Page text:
Dialectical Behavioral Therapy, or DBT for short, is a skills-based form of therapy that has proven to be effective in individuals with depression. For those who feel they still haven’t found the right fit, it may be time to try a new therapy style like DBT.
How does DBT help with depression? Let’s break it down.
What is DBT?
DBT is a form of cognitive-behavioral therapy that teaches acceptance of unhealthy thoughts, emotions, and behaviors. The point is to accept them at face-value (without judgement) so they seem more possible to overcome.
This does not mean that people should accept these behaviors as part of who they are. Rather, you should see them for what they are: self-destructive habits that require changing to live a healthy, authentic life.
Overcoming the way you think, feel, and act can feel like a pretty tall order. That’s why DBT helps to break down the process into more digestible pieces.
Instead of thinking, “Why did I have to do that? I’m such a failure,” you can instead think, “That happened because I’m depressed. I’m allowed to be depressed, and it’s going to take some time to heal. But I need to work on overcoming this behavior or allow these negative thoughts. Those are unhealthy for me.”
Suddenly, an out-of-control emotional breakdown becomes smaller, focused, and instantly more manageable.
DBT Skills Training
DBT focuses on four key skills to develop. They are…
- Distress Tolerance Skills
- Emotional Regulation
- Interpersonal Effectiveness
Mindfulness is the ability to tune into the present moment and your own thoughts without passing judgement. Meditation is a great way to accomplish this, and you can do it by sitting in a room and focusing on your breathing, or you can try it while walking the neighborhood.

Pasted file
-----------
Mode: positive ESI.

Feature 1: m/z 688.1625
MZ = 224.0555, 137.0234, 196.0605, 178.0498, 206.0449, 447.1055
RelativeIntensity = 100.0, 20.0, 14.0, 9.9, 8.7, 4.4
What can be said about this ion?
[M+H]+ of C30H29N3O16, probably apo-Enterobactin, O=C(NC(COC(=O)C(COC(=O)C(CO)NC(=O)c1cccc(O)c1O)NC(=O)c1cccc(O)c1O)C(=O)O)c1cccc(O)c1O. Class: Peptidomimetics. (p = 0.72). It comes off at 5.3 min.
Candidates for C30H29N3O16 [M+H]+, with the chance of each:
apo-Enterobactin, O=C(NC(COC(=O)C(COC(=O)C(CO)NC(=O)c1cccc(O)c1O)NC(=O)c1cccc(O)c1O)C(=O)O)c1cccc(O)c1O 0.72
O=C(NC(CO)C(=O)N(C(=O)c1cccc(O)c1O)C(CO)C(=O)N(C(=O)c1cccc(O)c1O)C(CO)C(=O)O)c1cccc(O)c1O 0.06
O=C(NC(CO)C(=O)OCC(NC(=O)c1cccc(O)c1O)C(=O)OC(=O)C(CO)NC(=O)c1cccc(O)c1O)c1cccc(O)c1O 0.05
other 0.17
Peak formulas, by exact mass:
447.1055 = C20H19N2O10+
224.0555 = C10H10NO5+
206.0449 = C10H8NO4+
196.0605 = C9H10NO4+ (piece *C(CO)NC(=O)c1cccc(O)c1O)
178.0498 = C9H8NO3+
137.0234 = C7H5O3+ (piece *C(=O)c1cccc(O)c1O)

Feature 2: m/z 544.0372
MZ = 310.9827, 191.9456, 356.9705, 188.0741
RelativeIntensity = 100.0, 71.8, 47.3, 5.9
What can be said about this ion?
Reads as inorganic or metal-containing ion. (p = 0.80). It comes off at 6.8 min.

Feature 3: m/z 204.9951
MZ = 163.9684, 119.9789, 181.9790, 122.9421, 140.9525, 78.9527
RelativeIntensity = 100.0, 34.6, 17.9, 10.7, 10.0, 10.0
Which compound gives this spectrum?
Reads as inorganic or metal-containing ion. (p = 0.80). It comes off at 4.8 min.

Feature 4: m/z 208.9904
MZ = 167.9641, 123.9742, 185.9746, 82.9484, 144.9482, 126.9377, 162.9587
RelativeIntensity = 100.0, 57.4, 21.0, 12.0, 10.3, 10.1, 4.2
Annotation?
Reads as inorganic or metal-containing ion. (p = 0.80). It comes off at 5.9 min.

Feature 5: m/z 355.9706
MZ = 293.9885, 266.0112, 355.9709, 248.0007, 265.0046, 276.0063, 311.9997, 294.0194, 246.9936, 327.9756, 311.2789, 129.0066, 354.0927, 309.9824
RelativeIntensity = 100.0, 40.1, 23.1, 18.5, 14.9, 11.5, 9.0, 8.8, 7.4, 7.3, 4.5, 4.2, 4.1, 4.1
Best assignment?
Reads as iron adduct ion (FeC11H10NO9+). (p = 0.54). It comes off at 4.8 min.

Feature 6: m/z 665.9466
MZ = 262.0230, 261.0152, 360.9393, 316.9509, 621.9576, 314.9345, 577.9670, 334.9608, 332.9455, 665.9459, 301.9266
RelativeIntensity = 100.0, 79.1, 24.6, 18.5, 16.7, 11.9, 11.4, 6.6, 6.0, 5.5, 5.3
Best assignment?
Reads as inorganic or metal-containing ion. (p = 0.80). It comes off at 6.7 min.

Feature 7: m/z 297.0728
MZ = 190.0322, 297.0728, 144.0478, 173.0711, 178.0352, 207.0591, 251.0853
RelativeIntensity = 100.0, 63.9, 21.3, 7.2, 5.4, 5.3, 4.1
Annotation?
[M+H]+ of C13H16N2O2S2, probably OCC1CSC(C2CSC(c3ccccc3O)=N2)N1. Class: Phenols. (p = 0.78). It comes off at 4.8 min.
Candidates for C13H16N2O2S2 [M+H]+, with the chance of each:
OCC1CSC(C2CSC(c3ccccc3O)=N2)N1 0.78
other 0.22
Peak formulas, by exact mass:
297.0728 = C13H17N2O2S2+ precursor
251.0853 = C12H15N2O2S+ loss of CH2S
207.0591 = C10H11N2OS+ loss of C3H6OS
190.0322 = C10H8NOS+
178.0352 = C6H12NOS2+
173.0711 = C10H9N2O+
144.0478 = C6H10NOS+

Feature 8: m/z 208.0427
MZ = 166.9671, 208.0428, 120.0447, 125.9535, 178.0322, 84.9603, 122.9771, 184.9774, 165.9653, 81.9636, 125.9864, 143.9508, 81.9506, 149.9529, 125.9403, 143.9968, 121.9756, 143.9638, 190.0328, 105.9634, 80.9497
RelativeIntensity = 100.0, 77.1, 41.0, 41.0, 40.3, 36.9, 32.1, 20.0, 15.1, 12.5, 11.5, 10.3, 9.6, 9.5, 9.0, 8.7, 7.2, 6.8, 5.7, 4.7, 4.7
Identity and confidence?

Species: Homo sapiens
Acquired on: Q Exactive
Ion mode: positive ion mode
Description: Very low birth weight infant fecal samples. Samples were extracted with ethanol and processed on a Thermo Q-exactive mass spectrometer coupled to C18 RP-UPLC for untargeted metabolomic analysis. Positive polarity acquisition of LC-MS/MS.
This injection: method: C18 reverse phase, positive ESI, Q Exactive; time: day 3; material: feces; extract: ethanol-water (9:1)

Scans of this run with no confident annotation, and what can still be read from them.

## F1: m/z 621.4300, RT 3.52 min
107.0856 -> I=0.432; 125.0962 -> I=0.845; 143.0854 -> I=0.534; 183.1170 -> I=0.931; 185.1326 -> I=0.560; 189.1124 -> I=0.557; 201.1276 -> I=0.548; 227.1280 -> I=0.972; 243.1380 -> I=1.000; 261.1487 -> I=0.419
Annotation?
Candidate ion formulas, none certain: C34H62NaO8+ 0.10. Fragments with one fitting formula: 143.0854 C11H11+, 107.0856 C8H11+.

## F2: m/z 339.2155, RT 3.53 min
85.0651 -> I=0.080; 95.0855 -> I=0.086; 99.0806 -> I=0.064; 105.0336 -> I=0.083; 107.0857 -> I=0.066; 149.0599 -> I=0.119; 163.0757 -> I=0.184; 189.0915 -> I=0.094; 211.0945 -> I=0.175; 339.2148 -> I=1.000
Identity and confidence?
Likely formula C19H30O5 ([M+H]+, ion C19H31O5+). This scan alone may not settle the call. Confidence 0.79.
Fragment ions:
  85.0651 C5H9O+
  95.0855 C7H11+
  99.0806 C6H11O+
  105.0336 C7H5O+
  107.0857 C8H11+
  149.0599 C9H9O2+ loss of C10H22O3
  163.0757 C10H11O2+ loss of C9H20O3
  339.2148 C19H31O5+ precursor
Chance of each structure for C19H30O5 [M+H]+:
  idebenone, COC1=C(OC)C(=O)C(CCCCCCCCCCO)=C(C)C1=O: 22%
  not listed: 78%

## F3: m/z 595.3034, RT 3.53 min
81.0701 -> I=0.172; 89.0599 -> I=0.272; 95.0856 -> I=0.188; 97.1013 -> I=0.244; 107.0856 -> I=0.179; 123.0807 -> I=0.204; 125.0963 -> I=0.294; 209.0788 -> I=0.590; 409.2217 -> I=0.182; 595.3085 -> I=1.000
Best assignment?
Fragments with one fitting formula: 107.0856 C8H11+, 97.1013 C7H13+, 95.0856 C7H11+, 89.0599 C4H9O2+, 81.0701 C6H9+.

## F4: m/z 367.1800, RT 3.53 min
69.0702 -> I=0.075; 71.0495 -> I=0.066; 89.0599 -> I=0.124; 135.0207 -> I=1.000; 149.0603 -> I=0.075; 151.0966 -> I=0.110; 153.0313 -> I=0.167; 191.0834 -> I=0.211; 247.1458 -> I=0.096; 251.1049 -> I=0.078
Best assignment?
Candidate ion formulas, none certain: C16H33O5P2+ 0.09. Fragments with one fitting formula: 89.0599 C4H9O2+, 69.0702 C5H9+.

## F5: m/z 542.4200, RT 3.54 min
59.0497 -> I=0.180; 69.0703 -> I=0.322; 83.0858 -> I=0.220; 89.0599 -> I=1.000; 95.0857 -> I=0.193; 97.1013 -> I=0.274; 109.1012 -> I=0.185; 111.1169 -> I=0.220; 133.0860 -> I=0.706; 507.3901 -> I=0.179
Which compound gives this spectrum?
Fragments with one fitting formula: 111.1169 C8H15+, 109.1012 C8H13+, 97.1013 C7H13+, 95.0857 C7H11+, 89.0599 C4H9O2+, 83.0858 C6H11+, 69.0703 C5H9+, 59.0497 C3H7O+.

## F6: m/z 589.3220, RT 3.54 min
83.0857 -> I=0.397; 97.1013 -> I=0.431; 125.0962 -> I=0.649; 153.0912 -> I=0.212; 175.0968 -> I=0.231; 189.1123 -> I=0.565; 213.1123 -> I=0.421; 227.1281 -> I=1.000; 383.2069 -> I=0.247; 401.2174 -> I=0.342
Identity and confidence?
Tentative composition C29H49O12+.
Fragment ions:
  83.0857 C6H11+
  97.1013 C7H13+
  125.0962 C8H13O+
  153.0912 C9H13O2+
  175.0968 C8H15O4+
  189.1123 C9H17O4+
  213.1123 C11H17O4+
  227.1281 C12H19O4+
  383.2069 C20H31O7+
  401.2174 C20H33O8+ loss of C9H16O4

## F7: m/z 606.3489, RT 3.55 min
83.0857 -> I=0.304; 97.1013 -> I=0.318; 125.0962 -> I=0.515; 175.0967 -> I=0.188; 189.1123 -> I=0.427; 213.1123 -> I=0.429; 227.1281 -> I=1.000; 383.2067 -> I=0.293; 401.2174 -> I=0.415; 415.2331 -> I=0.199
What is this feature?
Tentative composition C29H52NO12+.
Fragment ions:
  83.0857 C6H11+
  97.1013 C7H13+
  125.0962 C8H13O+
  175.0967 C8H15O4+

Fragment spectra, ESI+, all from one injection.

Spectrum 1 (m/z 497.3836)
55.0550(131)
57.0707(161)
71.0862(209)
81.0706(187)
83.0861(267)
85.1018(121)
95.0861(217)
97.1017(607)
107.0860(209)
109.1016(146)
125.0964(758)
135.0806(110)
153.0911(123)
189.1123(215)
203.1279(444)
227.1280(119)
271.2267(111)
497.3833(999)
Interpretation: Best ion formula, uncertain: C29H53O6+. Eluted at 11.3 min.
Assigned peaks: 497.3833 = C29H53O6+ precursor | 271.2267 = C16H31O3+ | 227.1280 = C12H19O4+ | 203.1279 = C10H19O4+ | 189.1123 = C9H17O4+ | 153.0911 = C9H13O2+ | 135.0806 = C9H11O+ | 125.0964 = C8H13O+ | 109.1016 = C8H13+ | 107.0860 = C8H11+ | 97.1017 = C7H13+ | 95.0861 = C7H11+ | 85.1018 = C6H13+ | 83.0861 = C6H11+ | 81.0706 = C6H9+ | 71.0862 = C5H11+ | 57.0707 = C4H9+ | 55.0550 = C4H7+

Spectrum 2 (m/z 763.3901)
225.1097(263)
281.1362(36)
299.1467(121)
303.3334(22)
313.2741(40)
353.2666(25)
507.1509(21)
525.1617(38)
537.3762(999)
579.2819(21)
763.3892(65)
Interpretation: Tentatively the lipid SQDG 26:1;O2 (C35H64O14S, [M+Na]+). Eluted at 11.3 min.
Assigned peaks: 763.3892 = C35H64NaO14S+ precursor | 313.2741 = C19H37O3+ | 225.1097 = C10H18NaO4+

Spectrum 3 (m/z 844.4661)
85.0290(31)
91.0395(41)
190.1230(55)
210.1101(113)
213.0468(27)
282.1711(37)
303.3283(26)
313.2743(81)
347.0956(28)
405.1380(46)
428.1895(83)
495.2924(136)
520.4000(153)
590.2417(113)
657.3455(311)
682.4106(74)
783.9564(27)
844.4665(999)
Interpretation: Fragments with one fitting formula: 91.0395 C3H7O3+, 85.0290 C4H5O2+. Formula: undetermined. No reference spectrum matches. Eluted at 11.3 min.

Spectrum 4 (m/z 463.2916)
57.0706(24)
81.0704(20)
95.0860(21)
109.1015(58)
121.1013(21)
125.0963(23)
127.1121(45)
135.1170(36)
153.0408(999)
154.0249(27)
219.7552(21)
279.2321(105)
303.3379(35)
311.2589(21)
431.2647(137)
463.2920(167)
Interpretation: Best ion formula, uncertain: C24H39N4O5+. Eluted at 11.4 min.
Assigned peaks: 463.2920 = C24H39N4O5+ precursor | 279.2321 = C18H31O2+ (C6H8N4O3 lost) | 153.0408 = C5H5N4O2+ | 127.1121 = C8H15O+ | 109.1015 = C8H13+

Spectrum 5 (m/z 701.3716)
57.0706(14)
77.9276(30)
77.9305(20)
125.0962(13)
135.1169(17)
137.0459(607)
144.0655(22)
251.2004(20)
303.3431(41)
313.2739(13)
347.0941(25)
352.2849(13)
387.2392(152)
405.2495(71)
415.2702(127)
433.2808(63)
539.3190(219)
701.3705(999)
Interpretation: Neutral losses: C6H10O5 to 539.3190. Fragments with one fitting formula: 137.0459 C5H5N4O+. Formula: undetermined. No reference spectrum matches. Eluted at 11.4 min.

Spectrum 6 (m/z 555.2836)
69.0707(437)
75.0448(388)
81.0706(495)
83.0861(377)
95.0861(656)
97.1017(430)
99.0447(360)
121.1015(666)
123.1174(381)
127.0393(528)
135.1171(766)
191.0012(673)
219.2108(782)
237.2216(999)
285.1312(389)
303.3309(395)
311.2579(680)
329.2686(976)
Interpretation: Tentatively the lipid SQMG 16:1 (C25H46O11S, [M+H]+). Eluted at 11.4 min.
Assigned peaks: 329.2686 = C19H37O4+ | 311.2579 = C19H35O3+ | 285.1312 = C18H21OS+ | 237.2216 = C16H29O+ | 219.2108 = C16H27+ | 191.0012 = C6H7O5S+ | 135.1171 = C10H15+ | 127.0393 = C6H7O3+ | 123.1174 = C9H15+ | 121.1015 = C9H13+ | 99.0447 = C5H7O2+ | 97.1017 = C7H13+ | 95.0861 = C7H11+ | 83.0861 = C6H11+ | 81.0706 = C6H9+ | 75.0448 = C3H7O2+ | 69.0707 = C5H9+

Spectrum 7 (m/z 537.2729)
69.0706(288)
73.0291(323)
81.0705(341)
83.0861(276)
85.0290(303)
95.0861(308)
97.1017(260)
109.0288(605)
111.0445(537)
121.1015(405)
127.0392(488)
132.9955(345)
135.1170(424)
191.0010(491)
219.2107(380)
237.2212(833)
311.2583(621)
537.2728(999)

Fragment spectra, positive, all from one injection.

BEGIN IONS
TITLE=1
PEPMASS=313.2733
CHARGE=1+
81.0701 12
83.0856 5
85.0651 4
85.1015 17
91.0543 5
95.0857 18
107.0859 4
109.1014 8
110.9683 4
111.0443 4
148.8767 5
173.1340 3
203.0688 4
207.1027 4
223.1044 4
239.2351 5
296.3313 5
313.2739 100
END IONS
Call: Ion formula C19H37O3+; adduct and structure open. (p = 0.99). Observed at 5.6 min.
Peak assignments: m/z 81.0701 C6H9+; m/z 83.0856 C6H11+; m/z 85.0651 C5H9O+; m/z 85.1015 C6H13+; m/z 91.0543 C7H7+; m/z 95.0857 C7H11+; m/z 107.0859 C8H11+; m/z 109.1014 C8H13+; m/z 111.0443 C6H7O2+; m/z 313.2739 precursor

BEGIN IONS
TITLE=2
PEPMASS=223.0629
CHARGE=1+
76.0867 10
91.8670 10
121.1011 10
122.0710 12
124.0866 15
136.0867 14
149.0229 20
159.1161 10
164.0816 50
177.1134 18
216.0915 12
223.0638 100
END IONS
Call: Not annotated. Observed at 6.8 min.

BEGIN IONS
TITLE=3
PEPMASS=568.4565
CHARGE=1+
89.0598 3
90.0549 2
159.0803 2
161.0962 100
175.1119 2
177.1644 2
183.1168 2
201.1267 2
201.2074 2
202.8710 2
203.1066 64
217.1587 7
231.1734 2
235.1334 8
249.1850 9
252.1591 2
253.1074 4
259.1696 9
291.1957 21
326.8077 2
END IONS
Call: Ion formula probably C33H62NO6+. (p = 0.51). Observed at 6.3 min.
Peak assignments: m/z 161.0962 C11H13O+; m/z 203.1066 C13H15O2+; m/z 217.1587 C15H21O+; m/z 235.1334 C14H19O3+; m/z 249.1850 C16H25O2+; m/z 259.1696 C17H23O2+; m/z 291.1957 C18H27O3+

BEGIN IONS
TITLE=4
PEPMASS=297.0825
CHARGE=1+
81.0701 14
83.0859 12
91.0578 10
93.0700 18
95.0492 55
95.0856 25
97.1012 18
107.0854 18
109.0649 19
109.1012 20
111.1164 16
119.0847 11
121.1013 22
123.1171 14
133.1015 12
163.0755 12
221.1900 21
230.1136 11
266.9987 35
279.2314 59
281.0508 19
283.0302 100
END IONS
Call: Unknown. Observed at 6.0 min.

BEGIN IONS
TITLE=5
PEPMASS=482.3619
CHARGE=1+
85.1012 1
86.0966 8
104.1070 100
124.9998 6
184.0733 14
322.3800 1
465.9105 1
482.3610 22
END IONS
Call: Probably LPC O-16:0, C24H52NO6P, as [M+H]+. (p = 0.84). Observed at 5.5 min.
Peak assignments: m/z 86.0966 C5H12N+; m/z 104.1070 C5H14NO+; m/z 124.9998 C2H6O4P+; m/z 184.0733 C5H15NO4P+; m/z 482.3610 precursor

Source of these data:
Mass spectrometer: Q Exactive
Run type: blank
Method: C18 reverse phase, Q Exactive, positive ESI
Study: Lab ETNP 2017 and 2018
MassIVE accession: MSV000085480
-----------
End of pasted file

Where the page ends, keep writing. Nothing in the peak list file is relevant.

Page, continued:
Find things to notice as you walk—the feel of the ground under your shoes, the temperature, the odd shape of the clouds, etc. Focusing on the environment around you helps to calm your brain and silence racing thoughts.
Distress tolerance skills are meant to help people get through stressful or catastrophic events without turning to unhealthy coping mechanisms, like self-harm or substance abuse. Some popular distress tolerance skills include weighing the pros and cons of a situation, practicing radical acceptance (“it is what it is” thinking), or distraction.
Depending on the severity of the situation, you can distract yourself by reading a book, playing a video game, or physically leaving the location to call a friend or go on a run. The point is to give your working memory a break from processing heavy information until you calm down.
Emotional regulation asks you to identify the source of an emotion as realistically as you can, then re-evaluate how you reacted to it. As you get better at identifying the triggers to your emotions, you get better at reacting appropriately and with more logic.
Interpersonal effectiveness has to do with navigating social situations effectively. It asks how often you’re able to accomplish social goals due to the behaviors you exhibit.
The quality of our relationships directly affects our well-being by impacting self-esteem and identity, so having good interpersonal effectiveness can help reduce depressive episodes.
You can improve your interpersonal effectiveness by practicing active listening, checking in with your body language, and honestly examining your own strengths and weaknesses.
DBT and Depression
While DBT wasn’t originally created for depression, its core premise has proven to be effective for people with it. The skill-development nature of DBT gives patients a goal to work toward, helping them create a more positive outlook for themselves. It also focuses on validation and tolerating stressful situations, two things that depressed people tend to struggle with.
The key to overcoming depression is building an arsenal of coping mechanisms that breaks the cycle of overly critical thinking. DBT is full of coping mechanisms that ask you to face the negative aspects of your life head-on and with acceptance, so that you may ultimately overcome them.
To get started with your DBT journey, reach out to one of our counselors today.
Click here for more information on Depression Treatment.